This is a guest post by Karola Woods of London thru Cafes City Guide iPhone App.
First things first: the Cafes
The Maritime Museum Café does the best cup of coffee in Greenwich while Red Door Cafe inside Greenwich Market does a lovely cream tea and has a charming, local feel. For a retro, classic cafe experience, there’s Gambardella’s further towards Westcombe Park doing fry-ups and traditional British puddings.
Drink and Food
A firm bet for good food is the Old Brewery within the Old Royal Naval College – this is a modern day brewery, cafe, bar and restaurant combined and it does great roasts. Greenwich Market has food stalls and restaurants and nearby Heap’s Sausages in Nevada Street does mouth-watering hot sausage sandwiches in all kinds of flavours to eat in or take-away. For a pub with a view, head for the eighteenth century Cutty Sark Tavern along the river; for a pub on Royal Hill there’s the Greenwich Union which does a very wide selection of top quality beers.
Maritime Greenwich is the key area to visit. It was given Unesco World Heritage status in 1997. Start with the Cutty Sark tea clipper boat by the river. The boat was built in Scotland in 1869 and is the only tea clipper left in the world. The vessel was nearly destroyed in a fire in 2007, but is being renovated for a re-opening in spring 2012. The boat is more than a historical oddity, it is also a memorial to sailors who died in World Wars I and II.
Near the Cutty Sark, is the Discover Greenwich Visitor Centre. Housed within a beautiful baroque complex called The Old Royal Naval College where the Navy trained for over a hundred years until 1998. The complex itself dates back to the 1690s. At the time, Queen Mary II wanted a hospital to be built for injured and retired sailors, similar to the hospital for soldiers in Chelsea. Some of Britain’s finest architects and artists, including Sir Christopher Wren, Nicholas Hawksmoor, Sir John Vanbrugh and Sir James Thornhill worked on the project. The Painted Hall with its remarkable trompe l’oeil paintings was meant to be a dining hall, but was kept mainly as an art gallery. Admiral Nelson lay in state here in 1806 after the Battle of Trafalgar in 1805. It was only used for dining from 1939 until the navy left. The Chapel of St Peter and St Paul opposite the Painted Hall is reminiscent of a Wedgewood design and boasts unique carved plasterwork. Today, the University of Greenwich and Trinity Laban Conservatoire of Music and Dance are based in the Old Royal Naval College.
A royal past and present
Greenwich has strong royal connections. There was once a Tudor Palace where the Old Royal Naval College now stands, built during the reign of Henry VI in 1447 by Humphrey, Duke of Gloucester. It was called the Palace of Placentia, then Greenwich Palace. Henry VIII adored it and it’s also where Queen Elizabeth I and Mary I, Henry VIII’s daughters, were born. In 2005, an archaeological dig revealed some Tudor palace remnants including some brickwork of Henry VII’s Royal Chapel.
Queen’s House nearby is a beautiful example of Italian classical architecture and was designed by Inigo Jones between 1614-17. James I had the house commissioned to appease his wife Anne after he scolded her in public for accidentally shooting one of his favourite dogs. Near Queen’s House there’s Maritime Museum, whose prize exhibit is the uniform Admiral Nelson wore when he was fatally shot. Greenwich is being made a Royal Borough in 2012, the year of the Queen Elizabeth II’s Diamond Jubilee. There are currently only three other Royal Boroughs, Kensington and Chelsea, Kingston upon Thames, and Windsor and Maidenhead.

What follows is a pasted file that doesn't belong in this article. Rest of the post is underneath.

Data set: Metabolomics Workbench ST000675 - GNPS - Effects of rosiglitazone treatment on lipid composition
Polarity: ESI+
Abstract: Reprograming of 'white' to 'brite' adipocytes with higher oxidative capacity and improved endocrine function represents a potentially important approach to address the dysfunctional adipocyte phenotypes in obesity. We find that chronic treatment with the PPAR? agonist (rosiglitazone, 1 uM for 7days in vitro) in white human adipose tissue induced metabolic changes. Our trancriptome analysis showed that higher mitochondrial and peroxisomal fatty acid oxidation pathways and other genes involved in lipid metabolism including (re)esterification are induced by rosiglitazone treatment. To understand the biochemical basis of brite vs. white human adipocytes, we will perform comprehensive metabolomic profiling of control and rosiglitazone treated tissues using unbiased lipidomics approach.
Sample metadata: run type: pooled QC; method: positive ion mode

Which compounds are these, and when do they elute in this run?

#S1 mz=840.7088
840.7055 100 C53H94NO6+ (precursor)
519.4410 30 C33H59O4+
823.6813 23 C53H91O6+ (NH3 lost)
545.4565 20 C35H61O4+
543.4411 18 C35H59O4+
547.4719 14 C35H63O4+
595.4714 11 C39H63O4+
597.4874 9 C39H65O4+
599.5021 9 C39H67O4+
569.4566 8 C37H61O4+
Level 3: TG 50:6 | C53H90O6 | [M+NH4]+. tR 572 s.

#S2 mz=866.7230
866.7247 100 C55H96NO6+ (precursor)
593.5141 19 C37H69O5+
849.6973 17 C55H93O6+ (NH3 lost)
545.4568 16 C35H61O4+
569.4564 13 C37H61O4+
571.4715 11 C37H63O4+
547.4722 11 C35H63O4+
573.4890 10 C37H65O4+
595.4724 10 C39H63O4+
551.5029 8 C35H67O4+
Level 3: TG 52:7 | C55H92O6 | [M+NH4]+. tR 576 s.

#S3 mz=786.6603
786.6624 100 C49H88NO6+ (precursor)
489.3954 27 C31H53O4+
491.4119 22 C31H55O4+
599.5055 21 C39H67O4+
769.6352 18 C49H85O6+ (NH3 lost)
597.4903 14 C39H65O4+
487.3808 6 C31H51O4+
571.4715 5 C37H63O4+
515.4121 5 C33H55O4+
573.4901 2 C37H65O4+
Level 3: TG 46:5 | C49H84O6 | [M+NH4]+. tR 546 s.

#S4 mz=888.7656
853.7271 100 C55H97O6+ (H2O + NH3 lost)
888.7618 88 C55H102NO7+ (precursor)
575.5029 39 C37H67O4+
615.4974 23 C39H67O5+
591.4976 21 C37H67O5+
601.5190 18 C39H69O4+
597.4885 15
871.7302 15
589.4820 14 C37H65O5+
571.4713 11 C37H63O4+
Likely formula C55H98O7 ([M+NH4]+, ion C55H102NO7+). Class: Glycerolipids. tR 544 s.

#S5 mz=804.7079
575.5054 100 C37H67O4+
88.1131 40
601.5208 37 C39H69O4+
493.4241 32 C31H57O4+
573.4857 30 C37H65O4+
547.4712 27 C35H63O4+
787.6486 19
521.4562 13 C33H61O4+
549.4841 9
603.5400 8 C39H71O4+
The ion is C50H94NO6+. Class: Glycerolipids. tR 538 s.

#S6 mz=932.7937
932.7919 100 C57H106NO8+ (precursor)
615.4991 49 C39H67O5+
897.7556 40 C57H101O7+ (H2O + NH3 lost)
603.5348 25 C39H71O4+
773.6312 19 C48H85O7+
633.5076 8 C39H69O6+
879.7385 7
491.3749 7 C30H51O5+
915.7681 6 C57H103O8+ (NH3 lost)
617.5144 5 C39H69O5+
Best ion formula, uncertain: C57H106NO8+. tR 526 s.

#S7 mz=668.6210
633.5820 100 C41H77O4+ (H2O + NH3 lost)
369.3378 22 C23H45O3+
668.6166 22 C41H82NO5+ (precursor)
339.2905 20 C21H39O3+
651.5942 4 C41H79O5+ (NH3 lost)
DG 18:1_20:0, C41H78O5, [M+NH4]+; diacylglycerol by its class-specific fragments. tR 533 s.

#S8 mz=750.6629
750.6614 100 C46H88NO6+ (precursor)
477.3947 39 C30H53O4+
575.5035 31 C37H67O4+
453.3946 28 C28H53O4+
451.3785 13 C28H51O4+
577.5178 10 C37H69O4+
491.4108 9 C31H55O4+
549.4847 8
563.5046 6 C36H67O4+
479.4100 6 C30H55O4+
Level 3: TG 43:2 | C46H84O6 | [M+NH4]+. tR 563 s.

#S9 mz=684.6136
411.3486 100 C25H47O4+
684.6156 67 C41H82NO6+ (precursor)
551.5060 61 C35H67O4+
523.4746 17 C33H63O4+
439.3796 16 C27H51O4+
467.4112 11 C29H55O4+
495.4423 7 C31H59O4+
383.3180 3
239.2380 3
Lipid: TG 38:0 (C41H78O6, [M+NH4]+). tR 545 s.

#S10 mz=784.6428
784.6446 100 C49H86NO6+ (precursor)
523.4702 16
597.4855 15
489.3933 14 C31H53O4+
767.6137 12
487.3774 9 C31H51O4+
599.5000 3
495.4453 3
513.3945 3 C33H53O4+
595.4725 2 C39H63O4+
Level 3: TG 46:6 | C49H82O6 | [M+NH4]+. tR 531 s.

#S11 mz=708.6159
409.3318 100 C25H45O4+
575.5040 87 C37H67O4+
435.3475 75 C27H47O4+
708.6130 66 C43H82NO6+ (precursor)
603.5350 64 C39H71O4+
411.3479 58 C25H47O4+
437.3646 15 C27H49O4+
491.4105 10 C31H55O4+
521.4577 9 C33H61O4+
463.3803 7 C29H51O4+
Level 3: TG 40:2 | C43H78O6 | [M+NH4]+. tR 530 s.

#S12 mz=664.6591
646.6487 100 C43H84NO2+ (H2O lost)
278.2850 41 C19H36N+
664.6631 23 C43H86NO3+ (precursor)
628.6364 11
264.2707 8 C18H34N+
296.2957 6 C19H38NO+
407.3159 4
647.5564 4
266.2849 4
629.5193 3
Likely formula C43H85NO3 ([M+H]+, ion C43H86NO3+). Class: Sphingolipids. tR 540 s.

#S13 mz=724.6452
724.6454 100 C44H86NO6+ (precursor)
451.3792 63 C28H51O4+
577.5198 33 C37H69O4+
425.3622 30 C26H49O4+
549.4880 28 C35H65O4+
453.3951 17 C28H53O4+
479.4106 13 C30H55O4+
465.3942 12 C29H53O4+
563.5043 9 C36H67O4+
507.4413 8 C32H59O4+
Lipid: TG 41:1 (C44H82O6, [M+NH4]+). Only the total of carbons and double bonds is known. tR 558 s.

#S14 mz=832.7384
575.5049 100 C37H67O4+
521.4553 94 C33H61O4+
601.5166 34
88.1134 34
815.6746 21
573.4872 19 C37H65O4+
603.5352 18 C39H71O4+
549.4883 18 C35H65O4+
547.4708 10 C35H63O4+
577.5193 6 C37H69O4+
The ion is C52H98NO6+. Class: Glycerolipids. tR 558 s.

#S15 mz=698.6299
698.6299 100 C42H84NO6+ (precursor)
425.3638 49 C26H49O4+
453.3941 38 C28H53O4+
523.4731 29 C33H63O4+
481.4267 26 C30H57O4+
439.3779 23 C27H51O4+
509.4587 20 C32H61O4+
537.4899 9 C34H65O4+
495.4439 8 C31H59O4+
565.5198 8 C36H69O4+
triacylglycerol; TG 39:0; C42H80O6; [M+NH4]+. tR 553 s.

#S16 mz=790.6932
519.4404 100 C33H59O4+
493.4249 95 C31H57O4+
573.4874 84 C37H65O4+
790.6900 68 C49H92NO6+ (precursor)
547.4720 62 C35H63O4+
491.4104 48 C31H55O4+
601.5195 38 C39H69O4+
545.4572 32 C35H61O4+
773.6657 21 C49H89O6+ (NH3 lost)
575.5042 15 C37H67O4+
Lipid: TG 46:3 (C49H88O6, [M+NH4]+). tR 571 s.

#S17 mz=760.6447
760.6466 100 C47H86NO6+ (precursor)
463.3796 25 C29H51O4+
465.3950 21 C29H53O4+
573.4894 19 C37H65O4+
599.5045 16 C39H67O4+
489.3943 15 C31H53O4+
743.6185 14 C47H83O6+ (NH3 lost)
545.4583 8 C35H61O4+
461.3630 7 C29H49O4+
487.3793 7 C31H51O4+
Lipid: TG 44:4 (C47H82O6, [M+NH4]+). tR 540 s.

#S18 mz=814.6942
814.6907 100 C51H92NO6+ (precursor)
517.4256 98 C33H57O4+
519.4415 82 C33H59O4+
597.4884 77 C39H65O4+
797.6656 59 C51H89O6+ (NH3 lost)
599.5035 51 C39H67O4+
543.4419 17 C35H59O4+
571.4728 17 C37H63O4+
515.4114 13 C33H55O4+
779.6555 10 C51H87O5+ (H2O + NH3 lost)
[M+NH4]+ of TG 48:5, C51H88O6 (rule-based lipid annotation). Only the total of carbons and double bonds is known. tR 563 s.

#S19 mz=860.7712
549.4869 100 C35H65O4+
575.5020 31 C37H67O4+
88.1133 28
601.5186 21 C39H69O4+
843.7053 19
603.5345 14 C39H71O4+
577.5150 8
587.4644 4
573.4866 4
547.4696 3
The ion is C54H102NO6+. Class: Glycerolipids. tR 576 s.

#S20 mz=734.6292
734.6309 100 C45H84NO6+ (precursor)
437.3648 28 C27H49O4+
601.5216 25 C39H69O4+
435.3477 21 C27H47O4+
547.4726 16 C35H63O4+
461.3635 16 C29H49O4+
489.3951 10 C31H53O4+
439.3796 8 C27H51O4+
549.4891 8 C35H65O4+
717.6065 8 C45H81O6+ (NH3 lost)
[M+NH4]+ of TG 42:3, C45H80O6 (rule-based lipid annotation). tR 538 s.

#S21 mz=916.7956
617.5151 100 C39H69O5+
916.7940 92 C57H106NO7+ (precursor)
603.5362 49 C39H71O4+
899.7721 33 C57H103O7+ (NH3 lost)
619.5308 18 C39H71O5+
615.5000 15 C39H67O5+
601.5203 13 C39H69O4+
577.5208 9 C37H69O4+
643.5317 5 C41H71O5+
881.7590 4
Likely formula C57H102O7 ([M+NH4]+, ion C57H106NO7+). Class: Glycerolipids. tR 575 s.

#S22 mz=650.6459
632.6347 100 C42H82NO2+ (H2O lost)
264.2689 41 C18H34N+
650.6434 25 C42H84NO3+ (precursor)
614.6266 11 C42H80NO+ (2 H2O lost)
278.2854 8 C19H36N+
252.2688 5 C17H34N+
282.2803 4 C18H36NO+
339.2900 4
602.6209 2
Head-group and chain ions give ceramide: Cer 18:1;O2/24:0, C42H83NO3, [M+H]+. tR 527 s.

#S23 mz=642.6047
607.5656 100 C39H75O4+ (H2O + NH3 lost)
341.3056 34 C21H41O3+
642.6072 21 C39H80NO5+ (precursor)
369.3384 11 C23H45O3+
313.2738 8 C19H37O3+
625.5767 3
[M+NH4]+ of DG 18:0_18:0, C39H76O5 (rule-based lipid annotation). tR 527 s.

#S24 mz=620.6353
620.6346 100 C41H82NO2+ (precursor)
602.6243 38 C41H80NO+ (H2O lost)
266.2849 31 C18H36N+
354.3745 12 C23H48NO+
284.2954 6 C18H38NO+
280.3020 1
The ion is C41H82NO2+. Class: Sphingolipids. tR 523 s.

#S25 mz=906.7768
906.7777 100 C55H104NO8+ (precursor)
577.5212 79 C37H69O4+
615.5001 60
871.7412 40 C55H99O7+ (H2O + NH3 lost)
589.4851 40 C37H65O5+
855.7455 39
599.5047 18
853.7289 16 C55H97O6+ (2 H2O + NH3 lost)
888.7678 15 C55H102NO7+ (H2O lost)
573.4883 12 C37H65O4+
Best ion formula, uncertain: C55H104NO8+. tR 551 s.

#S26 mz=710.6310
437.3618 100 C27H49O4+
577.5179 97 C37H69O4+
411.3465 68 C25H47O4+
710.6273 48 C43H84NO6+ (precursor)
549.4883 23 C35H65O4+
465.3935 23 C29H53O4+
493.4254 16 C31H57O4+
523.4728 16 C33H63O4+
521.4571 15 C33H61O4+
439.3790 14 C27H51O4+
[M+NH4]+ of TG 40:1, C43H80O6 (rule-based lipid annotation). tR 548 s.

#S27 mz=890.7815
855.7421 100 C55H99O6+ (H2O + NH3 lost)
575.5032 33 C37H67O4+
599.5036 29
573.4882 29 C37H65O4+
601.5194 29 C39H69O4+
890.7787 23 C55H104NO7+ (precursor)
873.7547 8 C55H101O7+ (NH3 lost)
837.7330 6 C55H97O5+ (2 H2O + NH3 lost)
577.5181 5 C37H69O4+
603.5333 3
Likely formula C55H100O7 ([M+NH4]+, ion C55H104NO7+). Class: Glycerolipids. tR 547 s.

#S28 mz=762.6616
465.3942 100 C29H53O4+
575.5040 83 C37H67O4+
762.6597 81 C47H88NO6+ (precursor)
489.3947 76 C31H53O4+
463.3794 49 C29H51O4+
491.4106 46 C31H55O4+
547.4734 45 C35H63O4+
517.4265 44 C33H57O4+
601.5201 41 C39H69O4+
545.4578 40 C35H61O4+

And a fascinating story that impacted the world
On the hill in Greenwich Park is the Royal Observatory, home to Greenwich Mean Time and the Prime Meridian. The museum here tells the fascinating and perilous story of sea navigation. Charles II had the Observatory built in 1675 so the Astronomer Royal could chart the skies. Today the red ball you see drops daily from its mast at 1pm, a sign to vessels on the Thames. Just next to the Observatory is the Planetarium, which runs films about astronomy.
Greenwich is hosting equestrian events in the Olympics and an arena is being built in Greenwich Park. It’s quite apt, considering the jousting and hunting that went on here in Tudor times. Modern pentathlon events and paralympic events are taking place here too. The O2 Arena – now an entertainment venue but formerly the Millennium Dome – will host basketball and trampolining. During the games the O2 will be referred to as the North Greenwich Area.
Flea market, theatres, comedy and cinema
As well as the Greenwich Market (right near Cutty Sark DLR station), the weekend Clocktower Market is a unique flea market on Greenwich High Road. The flea market is very near the Greenwich Picture House, which has special reclining seats and shows a selection of mainstream and arthouse films. There are also two theatres – the Greenwich Playhouse and the Greenwich Theatre – and a famous comedy club on Creek Road called Up the Creek.
Getting to Greenwich
There are different ways to get to Greenwich – take
- the DLR from Bank, Canary Wharf or Tower Hill to Cutty Sark/Maritime Greenwich;
- a train to Greenwich railway station from Charing Cross;
- a Thames Clipper boat from Westminster or Tower Bridge.
Or there’s the quirky option. Take the DLR to the Isle of Dogs, descend into the Greenwich Foot Tunnel built in 1902 and walk. It’s a foot tunnel that passes right under the River.
If you enjoyed this write-up of how to enjoy Greenwich, you might be interested in the London thru Cafes City Guide iPhone App. 90 independent cafes, 350+ places to visit, with maps, access details, a survival and area guide and regular updates. The App also works offline, helping you avoid roaming charges.